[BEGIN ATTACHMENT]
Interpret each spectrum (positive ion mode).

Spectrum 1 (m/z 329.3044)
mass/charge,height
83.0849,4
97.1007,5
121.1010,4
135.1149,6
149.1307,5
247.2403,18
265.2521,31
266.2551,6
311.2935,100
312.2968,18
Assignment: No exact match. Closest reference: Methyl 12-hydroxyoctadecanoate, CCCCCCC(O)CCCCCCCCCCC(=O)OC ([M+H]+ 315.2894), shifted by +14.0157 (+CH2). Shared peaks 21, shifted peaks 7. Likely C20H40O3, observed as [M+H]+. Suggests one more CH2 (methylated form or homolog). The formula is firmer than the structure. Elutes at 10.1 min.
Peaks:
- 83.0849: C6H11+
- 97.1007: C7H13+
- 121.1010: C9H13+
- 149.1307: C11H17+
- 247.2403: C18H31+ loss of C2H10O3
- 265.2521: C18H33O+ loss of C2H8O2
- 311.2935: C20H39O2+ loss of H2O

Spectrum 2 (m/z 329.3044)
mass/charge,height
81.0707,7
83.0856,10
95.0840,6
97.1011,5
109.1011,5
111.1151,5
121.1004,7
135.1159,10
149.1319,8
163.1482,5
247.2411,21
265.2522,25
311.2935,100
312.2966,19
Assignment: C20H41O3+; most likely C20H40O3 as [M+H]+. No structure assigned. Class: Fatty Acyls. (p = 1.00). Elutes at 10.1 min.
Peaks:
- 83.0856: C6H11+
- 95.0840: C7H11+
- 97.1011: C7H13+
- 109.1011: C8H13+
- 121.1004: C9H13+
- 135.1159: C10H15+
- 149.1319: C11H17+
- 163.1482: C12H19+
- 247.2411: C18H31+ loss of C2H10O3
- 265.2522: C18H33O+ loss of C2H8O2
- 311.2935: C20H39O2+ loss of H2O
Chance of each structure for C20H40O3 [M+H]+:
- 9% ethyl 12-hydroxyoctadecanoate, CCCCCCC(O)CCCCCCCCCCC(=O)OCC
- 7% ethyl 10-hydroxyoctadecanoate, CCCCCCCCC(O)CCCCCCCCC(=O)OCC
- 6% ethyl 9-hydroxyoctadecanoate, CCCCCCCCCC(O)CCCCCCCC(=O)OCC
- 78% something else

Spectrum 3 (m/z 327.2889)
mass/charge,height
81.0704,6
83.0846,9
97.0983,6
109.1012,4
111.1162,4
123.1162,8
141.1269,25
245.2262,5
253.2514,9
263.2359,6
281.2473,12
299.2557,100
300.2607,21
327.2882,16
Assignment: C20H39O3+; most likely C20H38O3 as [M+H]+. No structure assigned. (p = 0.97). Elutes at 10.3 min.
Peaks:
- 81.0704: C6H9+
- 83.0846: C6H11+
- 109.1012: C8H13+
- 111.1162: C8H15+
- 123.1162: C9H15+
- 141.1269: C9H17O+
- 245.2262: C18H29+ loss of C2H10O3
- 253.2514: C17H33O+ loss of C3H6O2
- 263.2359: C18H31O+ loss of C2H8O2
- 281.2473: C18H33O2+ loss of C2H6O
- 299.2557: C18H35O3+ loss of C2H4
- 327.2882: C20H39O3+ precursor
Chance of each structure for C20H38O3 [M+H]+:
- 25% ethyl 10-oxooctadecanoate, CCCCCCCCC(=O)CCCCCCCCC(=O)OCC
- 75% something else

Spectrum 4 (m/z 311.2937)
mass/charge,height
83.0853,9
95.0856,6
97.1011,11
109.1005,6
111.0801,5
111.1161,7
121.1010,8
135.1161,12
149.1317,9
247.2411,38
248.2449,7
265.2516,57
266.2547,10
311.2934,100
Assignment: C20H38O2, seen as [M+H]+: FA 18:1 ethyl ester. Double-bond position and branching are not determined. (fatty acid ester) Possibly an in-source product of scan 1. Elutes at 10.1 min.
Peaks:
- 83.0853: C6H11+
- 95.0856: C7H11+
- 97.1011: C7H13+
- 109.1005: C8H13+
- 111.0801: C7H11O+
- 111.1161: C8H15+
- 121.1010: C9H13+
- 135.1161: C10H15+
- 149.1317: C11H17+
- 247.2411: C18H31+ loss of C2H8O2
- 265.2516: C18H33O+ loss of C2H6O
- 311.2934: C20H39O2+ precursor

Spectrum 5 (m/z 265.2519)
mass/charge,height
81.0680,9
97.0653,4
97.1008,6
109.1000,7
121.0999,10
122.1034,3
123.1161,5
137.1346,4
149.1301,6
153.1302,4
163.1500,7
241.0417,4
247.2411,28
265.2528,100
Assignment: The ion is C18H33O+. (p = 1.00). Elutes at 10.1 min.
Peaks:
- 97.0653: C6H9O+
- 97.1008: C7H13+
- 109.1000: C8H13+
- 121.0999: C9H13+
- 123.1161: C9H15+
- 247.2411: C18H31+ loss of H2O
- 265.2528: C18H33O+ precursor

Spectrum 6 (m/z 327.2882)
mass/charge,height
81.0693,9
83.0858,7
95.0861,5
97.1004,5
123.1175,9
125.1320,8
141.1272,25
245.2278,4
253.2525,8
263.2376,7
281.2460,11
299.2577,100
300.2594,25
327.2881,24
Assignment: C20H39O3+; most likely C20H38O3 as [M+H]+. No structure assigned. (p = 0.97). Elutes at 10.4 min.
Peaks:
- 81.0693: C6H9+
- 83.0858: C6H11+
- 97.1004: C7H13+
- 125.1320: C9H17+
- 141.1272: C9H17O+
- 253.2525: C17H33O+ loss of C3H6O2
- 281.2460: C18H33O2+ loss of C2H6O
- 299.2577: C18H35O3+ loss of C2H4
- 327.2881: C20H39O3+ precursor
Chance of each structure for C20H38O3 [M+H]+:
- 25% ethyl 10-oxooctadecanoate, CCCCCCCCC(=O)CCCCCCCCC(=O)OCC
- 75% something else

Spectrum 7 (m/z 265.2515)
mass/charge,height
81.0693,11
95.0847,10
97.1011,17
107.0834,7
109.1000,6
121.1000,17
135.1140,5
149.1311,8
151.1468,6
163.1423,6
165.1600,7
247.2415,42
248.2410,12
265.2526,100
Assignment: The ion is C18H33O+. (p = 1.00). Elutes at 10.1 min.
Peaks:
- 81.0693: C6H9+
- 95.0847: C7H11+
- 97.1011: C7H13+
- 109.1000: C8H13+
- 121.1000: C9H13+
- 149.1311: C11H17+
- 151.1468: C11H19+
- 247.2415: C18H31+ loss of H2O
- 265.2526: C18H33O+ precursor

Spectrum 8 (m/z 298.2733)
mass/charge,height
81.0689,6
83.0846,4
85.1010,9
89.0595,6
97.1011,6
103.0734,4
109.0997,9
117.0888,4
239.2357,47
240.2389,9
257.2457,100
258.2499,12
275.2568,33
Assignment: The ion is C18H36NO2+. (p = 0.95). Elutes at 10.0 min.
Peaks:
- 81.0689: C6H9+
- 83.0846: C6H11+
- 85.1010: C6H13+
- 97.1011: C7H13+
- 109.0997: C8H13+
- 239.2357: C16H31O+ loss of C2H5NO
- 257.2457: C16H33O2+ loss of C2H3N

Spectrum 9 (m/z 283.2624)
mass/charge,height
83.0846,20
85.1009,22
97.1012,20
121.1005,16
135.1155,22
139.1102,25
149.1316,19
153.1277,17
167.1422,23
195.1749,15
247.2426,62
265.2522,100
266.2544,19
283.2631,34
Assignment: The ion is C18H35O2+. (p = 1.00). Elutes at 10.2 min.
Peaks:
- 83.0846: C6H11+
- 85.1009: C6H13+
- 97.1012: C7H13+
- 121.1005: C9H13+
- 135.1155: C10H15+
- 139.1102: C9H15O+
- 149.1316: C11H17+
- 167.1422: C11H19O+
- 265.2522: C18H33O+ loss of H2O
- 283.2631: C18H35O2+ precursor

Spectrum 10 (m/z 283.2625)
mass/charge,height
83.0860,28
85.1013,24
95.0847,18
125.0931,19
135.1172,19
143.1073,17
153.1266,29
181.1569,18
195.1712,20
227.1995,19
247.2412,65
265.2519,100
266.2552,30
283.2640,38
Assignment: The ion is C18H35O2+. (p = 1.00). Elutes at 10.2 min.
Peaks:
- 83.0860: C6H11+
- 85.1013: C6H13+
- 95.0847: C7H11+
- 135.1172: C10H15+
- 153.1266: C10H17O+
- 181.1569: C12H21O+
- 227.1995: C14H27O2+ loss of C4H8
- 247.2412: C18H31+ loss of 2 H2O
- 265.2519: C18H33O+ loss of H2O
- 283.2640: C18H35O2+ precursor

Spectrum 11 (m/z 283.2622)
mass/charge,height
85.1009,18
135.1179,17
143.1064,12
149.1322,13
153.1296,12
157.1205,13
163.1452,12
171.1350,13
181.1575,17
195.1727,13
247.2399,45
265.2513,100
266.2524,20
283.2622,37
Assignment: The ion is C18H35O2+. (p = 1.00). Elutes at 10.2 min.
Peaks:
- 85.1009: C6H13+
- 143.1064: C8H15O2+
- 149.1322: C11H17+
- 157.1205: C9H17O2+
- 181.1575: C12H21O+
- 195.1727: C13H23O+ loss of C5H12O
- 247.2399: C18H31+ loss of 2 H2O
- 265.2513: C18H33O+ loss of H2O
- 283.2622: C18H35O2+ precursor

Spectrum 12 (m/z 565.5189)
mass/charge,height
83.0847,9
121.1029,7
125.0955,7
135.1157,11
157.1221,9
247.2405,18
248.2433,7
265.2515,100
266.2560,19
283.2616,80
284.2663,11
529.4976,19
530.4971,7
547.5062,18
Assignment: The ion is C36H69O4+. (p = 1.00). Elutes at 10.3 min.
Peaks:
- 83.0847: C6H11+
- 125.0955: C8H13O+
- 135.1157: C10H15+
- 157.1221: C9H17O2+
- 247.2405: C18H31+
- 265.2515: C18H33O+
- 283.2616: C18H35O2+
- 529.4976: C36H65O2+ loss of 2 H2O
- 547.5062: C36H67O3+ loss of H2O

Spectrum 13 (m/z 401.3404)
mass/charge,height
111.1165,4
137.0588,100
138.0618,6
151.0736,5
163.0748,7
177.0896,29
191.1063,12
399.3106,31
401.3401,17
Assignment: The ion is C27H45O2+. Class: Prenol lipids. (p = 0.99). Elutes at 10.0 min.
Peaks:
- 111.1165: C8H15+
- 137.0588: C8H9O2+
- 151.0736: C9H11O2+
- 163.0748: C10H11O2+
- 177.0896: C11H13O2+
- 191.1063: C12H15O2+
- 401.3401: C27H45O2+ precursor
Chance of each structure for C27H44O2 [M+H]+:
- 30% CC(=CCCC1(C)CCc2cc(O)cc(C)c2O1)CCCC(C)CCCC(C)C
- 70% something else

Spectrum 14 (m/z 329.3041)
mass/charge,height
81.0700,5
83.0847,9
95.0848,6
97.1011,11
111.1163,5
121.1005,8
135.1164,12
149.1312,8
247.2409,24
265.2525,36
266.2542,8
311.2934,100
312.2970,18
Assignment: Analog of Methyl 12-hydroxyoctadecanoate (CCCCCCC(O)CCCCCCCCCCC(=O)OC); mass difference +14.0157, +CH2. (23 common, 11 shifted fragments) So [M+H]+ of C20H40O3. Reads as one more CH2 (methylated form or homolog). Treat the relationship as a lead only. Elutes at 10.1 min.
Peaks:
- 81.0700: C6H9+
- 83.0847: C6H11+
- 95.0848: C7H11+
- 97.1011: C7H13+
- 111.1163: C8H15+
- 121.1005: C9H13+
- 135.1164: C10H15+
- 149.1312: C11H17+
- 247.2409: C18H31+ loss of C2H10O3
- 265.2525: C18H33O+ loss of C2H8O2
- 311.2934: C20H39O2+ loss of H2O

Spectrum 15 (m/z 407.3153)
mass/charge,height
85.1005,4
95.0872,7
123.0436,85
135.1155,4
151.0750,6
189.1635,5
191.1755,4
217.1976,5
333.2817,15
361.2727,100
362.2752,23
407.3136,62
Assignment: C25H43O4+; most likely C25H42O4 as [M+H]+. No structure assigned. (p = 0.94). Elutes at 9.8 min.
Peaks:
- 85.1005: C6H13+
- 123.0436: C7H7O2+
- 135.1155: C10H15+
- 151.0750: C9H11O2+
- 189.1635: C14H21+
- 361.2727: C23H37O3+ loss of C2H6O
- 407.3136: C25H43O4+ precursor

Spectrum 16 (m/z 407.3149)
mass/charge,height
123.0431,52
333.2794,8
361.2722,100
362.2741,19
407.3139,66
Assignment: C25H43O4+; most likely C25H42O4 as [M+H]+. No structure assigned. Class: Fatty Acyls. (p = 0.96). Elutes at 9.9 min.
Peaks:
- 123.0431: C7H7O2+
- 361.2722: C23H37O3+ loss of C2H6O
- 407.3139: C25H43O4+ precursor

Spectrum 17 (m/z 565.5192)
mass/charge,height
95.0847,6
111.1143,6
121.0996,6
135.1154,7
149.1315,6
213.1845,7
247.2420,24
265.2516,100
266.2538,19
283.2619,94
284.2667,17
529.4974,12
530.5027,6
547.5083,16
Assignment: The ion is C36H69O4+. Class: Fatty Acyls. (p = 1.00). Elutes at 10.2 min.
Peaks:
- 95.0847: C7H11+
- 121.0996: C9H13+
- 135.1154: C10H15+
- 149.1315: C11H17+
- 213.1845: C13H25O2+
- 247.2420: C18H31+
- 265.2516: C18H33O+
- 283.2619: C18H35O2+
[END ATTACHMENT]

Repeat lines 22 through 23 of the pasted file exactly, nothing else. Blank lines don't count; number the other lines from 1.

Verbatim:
- 311.2935: C20H39O2+ loss of H2O

Spectrum 2 (m/z 329.3044)